Georgia Tech Researchers to Lead Pioneering Space Wargaming Series
Space is, thankfully, a peaceful place. But that lack of conflict high overhead also obscures how little scholars down here know about the ways a conflict in orbit might play out, much less how to deter it.
Georgia Tech space policy expert Mariel Borowitz thinks she has a way to help clear up some of that confusion. Under a new $1.3 million grant from the U.S. Department of Defense, Borowitz plans to help lead a major series of public space wargaming exercises. They’re meant to tease out how current U.S. deterrence strategies might fall short when it comes to stopping a conflict in space and what can be done to improve them.
“When it comes to conflict in space, the stakes are enormously high and the challenges are extremely complex,” said Borowitz, an associate professor in the Sam Nunn School of International Affairs, a unit of the Ivan Allen College of Liberal Arts. “This project will better equip us to understand whether existing deterrence models can help hold the line in space or whether another model is necessary to prevent a potentially devastating outbreak in orbit.”
Jon Lindsay, an associate professor in the Nunn School with a joint appointment in the School of Cybersecurity and Privacy, will work with Borowitz on the project, as will U.S. Space Force Lt. Col. Brian Stewart — a Nunn School Ph.D. graduate who now teaches at the U.S. Air Force Academy. Jacquelyn Schneider — a Hoover Fellow at The Hoover Center at Stanford University — rounds out the team.
A central theme of the project will be trying to understand how the concept of integrated deterrence applies to conflict in space. Integrated deterrence essentially boils down to a country using everything at its disposal to prevent conflict from escalating too far, from applying diplomatic and economic pressure to bringing the military into the mix.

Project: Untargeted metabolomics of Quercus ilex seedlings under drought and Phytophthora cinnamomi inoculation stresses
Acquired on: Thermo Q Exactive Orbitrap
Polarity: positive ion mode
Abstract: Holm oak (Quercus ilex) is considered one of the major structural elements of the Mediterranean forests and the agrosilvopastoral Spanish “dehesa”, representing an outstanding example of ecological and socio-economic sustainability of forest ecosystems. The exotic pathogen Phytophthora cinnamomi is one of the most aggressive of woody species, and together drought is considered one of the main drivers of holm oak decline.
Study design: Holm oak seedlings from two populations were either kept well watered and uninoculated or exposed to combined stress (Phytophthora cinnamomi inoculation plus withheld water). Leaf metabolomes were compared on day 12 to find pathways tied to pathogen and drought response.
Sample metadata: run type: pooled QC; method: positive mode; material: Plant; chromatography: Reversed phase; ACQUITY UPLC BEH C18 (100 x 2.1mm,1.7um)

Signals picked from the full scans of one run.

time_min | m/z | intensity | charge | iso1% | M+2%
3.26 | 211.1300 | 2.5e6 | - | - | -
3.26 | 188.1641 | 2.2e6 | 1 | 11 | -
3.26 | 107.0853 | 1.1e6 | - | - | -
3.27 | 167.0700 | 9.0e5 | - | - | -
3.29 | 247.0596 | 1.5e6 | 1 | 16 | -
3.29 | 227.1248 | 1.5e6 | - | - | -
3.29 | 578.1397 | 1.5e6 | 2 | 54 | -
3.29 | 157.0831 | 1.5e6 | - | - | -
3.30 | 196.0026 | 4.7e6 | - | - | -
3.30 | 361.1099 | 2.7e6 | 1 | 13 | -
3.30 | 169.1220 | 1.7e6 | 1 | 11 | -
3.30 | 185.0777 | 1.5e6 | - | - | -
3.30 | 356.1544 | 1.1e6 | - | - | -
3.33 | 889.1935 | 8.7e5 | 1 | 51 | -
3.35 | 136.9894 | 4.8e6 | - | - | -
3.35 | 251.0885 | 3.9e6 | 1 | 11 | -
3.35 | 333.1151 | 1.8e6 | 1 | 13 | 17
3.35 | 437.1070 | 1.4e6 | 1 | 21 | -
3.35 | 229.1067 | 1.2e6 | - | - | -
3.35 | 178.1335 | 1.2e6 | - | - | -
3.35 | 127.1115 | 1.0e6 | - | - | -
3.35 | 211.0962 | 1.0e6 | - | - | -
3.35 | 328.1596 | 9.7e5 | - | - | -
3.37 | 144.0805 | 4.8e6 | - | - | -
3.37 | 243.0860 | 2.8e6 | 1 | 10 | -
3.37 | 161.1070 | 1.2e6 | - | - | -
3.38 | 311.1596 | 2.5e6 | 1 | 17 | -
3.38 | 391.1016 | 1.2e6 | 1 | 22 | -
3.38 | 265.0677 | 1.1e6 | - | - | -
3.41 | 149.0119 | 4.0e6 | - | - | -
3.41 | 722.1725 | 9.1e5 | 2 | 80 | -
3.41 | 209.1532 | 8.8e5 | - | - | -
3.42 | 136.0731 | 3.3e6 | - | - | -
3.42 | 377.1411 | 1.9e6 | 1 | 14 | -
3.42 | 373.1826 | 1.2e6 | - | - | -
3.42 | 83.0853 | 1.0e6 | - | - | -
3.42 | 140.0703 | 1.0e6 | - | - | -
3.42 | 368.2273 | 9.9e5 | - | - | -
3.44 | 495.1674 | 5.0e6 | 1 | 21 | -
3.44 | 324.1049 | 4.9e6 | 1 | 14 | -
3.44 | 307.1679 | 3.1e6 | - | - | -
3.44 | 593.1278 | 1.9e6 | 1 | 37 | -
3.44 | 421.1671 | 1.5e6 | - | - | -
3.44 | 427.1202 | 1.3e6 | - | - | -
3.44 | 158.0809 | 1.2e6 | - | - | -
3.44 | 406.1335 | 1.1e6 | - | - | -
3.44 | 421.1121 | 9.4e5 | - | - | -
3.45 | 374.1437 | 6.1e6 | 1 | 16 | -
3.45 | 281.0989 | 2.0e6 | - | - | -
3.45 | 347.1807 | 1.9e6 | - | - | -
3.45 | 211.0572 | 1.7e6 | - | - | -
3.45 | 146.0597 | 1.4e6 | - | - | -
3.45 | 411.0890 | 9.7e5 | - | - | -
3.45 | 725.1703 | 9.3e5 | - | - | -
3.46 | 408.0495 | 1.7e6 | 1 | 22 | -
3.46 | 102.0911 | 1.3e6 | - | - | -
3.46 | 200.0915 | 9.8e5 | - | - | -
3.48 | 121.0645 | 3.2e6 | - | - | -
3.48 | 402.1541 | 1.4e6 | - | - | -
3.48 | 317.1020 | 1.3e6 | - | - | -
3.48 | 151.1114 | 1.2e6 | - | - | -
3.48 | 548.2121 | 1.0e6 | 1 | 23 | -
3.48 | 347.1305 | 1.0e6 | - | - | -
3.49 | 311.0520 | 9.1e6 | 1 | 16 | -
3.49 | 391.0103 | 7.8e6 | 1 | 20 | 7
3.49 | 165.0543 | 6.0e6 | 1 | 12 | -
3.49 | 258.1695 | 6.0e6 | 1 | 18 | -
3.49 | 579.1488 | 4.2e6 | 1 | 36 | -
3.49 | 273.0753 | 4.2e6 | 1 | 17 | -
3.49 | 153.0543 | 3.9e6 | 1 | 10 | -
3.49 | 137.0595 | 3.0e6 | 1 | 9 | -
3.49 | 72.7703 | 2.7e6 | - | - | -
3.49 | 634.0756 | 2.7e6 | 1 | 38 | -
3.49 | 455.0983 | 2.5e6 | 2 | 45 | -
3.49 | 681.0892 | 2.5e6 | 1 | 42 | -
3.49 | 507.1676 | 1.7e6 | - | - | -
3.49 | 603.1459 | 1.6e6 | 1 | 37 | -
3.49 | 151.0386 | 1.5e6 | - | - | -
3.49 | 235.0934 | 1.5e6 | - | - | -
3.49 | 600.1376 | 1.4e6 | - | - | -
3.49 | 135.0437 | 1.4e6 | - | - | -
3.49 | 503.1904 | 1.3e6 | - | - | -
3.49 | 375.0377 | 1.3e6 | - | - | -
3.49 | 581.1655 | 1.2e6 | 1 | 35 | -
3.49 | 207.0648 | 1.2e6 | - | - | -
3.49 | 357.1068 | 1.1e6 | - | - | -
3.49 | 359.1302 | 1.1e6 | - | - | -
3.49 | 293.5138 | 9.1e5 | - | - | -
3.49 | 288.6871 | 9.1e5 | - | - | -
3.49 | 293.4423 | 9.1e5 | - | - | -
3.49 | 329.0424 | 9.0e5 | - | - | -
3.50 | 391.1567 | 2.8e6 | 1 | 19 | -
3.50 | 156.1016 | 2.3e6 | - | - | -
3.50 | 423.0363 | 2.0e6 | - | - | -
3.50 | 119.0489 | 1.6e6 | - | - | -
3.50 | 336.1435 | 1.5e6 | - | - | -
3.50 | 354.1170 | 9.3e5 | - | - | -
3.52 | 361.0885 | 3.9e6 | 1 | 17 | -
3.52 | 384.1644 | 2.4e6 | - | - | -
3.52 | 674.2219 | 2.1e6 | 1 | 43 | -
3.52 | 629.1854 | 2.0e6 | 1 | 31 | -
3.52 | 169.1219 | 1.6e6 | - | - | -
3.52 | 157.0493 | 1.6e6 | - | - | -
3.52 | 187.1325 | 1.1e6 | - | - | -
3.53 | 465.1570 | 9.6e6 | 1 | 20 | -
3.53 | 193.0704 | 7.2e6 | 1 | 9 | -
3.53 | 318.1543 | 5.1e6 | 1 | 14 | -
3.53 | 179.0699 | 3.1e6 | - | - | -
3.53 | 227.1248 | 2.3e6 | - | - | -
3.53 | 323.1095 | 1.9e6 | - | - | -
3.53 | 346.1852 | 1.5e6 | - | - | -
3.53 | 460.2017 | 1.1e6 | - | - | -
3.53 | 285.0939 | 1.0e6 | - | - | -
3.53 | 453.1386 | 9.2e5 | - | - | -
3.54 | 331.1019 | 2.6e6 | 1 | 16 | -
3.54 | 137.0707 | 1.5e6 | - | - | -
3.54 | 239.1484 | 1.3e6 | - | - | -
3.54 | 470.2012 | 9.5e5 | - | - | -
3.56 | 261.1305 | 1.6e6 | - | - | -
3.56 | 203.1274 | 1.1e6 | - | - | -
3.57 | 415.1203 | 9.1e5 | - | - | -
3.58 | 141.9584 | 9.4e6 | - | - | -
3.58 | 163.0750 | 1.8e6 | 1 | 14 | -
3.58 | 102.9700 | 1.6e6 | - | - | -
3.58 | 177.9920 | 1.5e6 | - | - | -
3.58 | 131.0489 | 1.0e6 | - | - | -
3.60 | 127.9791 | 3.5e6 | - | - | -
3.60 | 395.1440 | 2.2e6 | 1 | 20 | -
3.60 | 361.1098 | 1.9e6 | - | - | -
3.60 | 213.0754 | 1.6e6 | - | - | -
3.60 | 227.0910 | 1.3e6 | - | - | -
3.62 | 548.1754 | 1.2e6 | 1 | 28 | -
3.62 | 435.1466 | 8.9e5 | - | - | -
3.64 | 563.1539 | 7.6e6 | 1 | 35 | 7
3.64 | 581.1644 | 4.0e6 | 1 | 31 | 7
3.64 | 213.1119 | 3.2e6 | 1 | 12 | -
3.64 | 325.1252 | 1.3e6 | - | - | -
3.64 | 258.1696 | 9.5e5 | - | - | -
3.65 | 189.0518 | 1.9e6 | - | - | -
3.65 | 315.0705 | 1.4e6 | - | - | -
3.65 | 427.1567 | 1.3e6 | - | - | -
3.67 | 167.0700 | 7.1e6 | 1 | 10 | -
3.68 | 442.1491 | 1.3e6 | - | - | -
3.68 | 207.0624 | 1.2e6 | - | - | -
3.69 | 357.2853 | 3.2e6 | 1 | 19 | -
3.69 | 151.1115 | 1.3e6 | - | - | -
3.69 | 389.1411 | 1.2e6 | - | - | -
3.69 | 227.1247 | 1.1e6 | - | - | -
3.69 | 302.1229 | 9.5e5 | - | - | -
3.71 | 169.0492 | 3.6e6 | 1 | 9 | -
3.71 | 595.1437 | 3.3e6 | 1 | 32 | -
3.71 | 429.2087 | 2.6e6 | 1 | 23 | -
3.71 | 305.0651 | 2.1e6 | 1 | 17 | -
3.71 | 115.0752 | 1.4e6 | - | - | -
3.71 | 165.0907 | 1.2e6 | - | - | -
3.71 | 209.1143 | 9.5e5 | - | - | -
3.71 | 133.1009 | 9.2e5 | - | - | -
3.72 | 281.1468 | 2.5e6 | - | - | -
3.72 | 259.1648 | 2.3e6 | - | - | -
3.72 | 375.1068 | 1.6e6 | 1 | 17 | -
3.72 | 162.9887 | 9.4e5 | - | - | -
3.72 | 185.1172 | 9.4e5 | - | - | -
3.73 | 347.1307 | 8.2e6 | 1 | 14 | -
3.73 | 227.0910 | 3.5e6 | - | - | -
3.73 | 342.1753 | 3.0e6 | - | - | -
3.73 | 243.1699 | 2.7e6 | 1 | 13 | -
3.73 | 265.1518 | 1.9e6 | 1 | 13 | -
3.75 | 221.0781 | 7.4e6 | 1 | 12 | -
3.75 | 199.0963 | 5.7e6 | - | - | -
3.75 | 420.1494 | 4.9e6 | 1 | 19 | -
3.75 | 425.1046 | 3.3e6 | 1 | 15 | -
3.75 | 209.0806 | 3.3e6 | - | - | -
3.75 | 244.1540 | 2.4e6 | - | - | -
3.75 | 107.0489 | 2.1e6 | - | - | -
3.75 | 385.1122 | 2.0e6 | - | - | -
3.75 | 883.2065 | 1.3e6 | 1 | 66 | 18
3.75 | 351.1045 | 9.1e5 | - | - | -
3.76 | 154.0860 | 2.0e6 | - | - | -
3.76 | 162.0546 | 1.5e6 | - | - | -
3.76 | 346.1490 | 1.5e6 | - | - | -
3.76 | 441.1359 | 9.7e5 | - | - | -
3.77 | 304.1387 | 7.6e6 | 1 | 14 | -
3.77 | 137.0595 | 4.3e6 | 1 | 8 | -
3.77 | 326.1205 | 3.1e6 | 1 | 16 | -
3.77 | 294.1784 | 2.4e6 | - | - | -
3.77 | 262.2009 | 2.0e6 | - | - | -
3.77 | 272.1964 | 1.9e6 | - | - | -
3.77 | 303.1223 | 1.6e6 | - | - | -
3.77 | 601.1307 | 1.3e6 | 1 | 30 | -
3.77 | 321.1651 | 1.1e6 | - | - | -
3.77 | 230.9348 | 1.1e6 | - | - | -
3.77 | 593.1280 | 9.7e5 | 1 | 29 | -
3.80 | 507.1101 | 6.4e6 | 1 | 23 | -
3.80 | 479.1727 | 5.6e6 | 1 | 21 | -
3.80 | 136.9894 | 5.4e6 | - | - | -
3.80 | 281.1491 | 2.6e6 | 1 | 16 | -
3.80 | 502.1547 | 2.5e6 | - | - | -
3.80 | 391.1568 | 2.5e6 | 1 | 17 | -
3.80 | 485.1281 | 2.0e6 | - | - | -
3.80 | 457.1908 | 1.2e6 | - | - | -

Using such means to deter conflict in a global hotspot on the ground is tricky enough. Look no further than Ukraine for contemporary evidence of that.
But when that hotspot is space, conflict doesn’t just threaten stability in one part of the planet. It could quickly become a serious threat to civilian communications, commerce, and military operations across the globe. Despite the high stakes, trying to understand how to tamp down such conflict is something government officials and scholars are only beginning to tackle.
Much of the work in this space focuses on improving military technology to sense what adversaries are doing and improving the ability of militaries to destroy incoming attacks quickly. But this project highlights how no complex problem can be solved without considering both technological and human factors — a core competency of the Nunn School and the Ivan Allen College of Liberal Arts.
“We understand entanglement from a technological standpoint, but we need to better understand how these entanglements affect perceptions and decisions, which ultimately shape deterrence,” Borowitz said. “And we need to have more clarity on how decisions to separate military and civilian systems or choices to integrate different sectors within the space domain more closely might affect deterrence, before billions of dollars are spent on these efforts.”
Borowitz and her colleagues have already staged versions of space conflict scenarios in the classroom at Georgia Tech. They are now broadening the scope and preparing for the first exercises, which could come as soon as September.
The team plans to hold wargaming sessions across the globe over the next few years, including at Georgia Tech and the Air Force Academy and in Washington, Brussels, Taiwan, and Tokyo. The sessions will include national security figures, scholars, students, and international partners.
The project is expected to generate a significant dataset of use to scholars, as well as a book, game design materials, and other assets to help other researchers continue the work, Borowitz said